Sinkane | Mars (DFA)

cd sinkaneIt has the right amount of everything, and not too much of anything.

 

From 2006 until 2010, I worked for Emergency Umbrella Records out of Columbia, Missouri. There were quite a few artists that came through our label, and every one of them had something that I really loved. Although they all had talent, Sinkane (Ahmed Gallab) was one of the most—if not the most—talented musicians I ever got to work with.

Gallab is a jack of all trades. He has toured with Caribou, Of Montreal, and Yeasayer, and is probably the most talented drummer I have ever seen, but that doesn’t mean his talents end with percussion. The live band that plays as Sinkane features Gallab on guitar and an accompanying group of musicians to simulate the rest, but don’t be fooled. Gallab could be playing all of the instruments himself if there were enough of him to be spread around on stage. In fact, when Emergency Umbrella put out his first release in 2008, Color Voice, we were so impressed with how he had recorded the album that we printed the vinyl in limited edition runs and colors all hand numbered. That is the sort of treatment that most artists will never get, and he got it on his first.

Add to the fact that his new album will be dropping on my birthday and you can understand why I wanted to review this record so badly. When I was last working with Sinkane, he had just released his self-titled LP, but was in the middle of touring with other groups and didn’t really get to tour in support of the record. This time around, I imagine things will be a little different, as this record is getting a lot more press to begin with.

On first listen, I was a bit surprised to hear the new sound Gallab is laying down. The previous records induced thoughts of Coltrane, but the new record screams ’70s, in the best way possible. The elements of jazz are still there, but in a much funkier package. The opening track “Runnin” sounds almost like the Eagles mixed with Funkadelic—and somehow it works.

The rest of the album does not necessary follow suit with that comparison, but definitely brings the element of ’70 s funk into the mix in a way that no other band seems to be doing at the moment. Wah pedals, delayed vocals, flutes, and upbeat percussion lead the way on this record. Take “Jeeper Creeper,” for example; it is a slower song, but the instrumentation keeps your feet tapping and your body moving. The vocals are calm and subdued, but the instrumentation is quick and precise.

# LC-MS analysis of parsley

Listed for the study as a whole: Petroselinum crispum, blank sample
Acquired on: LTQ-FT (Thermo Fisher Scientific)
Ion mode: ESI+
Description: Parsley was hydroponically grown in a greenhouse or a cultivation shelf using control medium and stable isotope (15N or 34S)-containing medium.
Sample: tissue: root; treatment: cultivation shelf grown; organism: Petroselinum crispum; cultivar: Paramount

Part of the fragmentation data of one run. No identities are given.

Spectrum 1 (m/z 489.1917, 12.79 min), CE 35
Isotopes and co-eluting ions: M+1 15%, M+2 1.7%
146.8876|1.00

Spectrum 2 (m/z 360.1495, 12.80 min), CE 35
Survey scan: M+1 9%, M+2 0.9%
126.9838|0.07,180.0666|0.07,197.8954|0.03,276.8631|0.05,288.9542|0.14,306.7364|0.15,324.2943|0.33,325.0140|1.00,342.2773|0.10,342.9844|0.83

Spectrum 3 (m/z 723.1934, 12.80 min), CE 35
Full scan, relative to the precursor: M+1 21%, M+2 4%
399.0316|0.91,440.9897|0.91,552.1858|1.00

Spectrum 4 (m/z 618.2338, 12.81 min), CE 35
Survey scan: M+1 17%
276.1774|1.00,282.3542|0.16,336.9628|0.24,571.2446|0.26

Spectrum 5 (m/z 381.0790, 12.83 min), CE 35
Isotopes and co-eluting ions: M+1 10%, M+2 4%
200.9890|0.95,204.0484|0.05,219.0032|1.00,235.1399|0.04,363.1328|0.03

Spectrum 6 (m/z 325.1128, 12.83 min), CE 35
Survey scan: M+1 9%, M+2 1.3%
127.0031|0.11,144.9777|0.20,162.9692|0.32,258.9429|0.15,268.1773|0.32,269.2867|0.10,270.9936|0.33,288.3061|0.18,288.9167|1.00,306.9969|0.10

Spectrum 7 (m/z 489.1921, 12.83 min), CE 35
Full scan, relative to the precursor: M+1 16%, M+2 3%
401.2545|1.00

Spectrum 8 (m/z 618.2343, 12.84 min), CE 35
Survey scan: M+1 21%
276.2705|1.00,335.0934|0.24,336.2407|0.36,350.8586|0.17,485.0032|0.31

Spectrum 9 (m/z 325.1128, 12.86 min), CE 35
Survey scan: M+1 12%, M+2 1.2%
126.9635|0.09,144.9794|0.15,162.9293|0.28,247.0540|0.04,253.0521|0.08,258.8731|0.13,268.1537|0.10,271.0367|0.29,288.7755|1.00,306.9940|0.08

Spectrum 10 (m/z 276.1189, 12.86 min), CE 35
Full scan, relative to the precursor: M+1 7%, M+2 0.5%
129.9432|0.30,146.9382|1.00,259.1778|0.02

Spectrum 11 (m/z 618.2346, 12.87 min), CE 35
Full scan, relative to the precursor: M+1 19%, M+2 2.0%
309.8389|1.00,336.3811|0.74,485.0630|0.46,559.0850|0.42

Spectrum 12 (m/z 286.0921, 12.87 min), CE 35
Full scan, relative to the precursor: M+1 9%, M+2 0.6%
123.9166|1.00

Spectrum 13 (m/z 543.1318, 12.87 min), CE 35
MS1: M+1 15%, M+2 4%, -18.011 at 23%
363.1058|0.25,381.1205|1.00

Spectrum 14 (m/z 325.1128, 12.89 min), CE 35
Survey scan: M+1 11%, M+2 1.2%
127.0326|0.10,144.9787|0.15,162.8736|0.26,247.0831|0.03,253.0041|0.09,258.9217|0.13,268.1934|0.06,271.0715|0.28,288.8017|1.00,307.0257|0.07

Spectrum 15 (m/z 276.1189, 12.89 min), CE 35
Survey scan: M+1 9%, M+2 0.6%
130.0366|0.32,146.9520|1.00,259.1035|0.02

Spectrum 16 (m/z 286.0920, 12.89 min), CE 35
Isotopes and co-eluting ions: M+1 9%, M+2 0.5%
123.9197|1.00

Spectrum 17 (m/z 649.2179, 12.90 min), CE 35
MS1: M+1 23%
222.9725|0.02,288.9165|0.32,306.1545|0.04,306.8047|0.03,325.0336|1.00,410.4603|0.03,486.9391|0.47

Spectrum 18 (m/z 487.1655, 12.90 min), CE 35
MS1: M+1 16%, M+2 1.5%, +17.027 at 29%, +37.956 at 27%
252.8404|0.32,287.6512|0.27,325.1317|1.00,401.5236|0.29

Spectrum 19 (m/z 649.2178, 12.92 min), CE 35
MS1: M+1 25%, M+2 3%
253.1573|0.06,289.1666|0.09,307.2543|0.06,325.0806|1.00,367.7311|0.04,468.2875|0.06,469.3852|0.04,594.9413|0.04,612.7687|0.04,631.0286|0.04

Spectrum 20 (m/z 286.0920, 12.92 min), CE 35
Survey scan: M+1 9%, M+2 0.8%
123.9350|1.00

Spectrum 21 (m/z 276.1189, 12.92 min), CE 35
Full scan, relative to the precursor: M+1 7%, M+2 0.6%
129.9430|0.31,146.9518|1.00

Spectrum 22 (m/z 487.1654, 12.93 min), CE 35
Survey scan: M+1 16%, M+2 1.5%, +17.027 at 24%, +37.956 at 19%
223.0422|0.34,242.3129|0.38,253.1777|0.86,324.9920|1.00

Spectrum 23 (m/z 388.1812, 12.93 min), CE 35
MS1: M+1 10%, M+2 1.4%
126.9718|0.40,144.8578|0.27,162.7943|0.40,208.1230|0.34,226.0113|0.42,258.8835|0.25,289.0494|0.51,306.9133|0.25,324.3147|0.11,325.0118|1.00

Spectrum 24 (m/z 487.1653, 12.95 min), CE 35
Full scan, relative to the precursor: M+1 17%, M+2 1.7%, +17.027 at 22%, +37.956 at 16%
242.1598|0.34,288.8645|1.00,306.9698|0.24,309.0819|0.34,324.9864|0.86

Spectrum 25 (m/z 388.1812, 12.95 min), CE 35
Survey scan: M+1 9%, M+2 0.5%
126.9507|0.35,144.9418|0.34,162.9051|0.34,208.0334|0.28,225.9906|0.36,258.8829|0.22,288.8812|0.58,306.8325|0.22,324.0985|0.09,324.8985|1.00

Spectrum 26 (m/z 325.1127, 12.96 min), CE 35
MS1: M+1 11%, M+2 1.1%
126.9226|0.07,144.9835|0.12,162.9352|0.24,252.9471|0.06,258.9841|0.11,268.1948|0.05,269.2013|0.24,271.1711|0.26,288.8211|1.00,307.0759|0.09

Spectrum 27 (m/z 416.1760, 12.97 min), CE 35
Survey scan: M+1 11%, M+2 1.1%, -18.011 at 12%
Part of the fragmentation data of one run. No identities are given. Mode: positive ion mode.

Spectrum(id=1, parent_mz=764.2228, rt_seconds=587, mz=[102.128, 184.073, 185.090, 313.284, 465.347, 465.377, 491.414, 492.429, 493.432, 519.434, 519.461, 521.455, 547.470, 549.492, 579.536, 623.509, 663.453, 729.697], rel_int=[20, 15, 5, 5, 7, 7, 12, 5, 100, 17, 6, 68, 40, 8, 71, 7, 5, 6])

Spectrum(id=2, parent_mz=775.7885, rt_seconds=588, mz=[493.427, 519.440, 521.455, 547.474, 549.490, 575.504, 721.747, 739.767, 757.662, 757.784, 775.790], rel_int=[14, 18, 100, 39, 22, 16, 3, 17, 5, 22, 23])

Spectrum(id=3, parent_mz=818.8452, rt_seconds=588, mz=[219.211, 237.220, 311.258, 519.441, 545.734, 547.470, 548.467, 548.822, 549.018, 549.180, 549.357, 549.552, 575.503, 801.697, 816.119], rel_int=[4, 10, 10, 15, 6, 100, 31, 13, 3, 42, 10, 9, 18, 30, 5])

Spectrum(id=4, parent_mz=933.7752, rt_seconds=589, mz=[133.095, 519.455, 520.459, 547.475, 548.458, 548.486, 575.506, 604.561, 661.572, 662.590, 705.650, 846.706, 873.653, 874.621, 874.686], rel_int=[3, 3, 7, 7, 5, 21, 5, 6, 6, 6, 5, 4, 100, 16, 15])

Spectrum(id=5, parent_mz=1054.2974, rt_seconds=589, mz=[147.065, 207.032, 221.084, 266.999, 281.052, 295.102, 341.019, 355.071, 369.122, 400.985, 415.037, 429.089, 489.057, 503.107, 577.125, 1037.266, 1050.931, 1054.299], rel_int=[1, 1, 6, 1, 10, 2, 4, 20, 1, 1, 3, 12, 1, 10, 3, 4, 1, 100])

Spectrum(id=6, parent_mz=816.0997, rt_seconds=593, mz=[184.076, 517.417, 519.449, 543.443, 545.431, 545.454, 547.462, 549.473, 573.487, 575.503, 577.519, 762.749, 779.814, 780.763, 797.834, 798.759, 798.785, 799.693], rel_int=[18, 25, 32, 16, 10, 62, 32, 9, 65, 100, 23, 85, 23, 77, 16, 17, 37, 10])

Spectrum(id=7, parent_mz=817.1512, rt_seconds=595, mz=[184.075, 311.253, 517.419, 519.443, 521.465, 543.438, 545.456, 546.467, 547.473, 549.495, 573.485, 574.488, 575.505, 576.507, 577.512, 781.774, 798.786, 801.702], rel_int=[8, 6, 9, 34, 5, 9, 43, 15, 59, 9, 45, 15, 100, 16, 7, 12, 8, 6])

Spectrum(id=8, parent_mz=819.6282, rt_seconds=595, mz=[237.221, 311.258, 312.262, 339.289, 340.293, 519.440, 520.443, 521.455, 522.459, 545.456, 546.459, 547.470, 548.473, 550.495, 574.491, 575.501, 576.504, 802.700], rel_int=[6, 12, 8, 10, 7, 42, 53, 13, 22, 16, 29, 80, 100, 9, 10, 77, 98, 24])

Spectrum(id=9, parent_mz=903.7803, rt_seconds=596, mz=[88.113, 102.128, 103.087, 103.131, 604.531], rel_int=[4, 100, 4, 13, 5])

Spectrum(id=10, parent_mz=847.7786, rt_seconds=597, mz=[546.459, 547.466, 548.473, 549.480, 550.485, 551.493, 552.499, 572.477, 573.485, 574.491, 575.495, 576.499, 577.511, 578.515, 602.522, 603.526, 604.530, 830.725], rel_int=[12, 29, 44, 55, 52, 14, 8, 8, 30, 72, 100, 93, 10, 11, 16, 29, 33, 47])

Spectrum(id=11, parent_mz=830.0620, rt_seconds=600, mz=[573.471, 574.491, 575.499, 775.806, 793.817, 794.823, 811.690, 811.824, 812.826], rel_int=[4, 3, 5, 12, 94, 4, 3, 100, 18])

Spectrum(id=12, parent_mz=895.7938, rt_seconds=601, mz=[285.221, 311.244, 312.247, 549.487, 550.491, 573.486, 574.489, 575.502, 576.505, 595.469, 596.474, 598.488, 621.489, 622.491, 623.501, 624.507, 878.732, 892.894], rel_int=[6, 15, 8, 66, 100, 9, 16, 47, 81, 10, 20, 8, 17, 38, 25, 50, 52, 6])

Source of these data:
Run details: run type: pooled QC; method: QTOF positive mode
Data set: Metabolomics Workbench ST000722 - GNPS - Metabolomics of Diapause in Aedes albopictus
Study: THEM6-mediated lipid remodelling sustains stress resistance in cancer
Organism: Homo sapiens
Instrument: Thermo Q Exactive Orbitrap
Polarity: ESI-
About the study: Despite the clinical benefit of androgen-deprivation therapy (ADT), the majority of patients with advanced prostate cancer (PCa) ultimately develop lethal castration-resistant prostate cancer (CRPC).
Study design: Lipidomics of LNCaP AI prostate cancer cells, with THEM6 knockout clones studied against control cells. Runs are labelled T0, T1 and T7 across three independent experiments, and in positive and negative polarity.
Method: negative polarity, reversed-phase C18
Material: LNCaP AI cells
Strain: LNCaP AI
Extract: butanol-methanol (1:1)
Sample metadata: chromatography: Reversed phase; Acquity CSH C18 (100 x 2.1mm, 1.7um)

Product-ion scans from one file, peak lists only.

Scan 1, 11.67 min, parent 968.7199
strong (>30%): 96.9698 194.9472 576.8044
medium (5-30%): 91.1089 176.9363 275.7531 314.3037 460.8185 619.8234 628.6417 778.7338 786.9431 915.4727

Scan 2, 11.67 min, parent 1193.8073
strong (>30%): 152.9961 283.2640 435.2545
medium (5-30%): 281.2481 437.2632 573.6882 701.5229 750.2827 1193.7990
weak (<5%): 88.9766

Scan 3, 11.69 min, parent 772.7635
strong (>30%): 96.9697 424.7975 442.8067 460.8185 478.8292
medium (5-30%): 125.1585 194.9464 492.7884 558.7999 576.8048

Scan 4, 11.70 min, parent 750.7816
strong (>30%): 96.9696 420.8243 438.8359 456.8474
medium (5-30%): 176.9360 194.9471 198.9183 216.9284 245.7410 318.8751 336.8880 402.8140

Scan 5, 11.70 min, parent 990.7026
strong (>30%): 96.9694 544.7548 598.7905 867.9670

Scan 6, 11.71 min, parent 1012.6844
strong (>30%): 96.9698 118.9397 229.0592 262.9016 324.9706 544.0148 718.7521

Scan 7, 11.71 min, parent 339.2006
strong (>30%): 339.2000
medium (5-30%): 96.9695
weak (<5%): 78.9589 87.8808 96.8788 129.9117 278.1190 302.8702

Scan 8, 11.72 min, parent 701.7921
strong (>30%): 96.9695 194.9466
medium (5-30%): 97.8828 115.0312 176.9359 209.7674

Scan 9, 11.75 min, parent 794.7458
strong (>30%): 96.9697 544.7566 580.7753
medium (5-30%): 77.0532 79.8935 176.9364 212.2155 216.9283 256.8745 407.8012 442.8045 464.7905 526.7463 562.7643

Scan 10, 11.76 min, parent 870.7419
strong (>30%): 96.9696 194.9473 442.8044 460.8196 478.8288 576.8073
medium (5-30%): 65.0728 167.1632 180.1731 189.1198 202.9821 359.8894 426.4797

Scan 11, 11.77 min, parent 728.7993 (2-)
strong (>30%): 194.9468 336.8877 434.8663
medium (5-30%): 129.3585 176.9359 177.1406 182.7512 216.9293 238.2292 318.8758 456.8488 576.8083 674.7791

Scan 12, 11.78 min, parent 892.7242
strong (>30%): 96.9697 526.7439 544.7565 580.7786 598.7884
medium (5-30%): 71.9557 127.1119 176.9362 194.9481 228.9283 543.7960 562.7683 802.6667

Throughout the album, the vocals are impeccable, featuring effects in some cases, but typically just leading the songs through their natural progression. This is one of Gallab’s greatest traits, the way he can build a song. Every piece fits together like a puzzle, and you can’t imagine what one would be like without the other

For me, the standout track is “Making Time.” The bass line is something that would have filled VW buses throughout the country in the 1970s, but in today’s world begs to be blasted through your headphones. The percussion sounds like something from a small island tribe: The vocals are processed through a vocoder, bringing the track into a more modern time; a distorted guitar solo near the end of the track somehow works into the rest beautifully—all this while the consistent bass line keeps your head nodding.

Mars is a record that I am going to have on constant repeat for a while. It has the right amount of everything, and not too much of anything. The mixture of tracks provides enough to keep the listener entertained, even in this day of shuffled track lists and the instant mix. A+ | Alex Hodschayan

RIYL: Funkadelic, Brian Eno, Yeasayer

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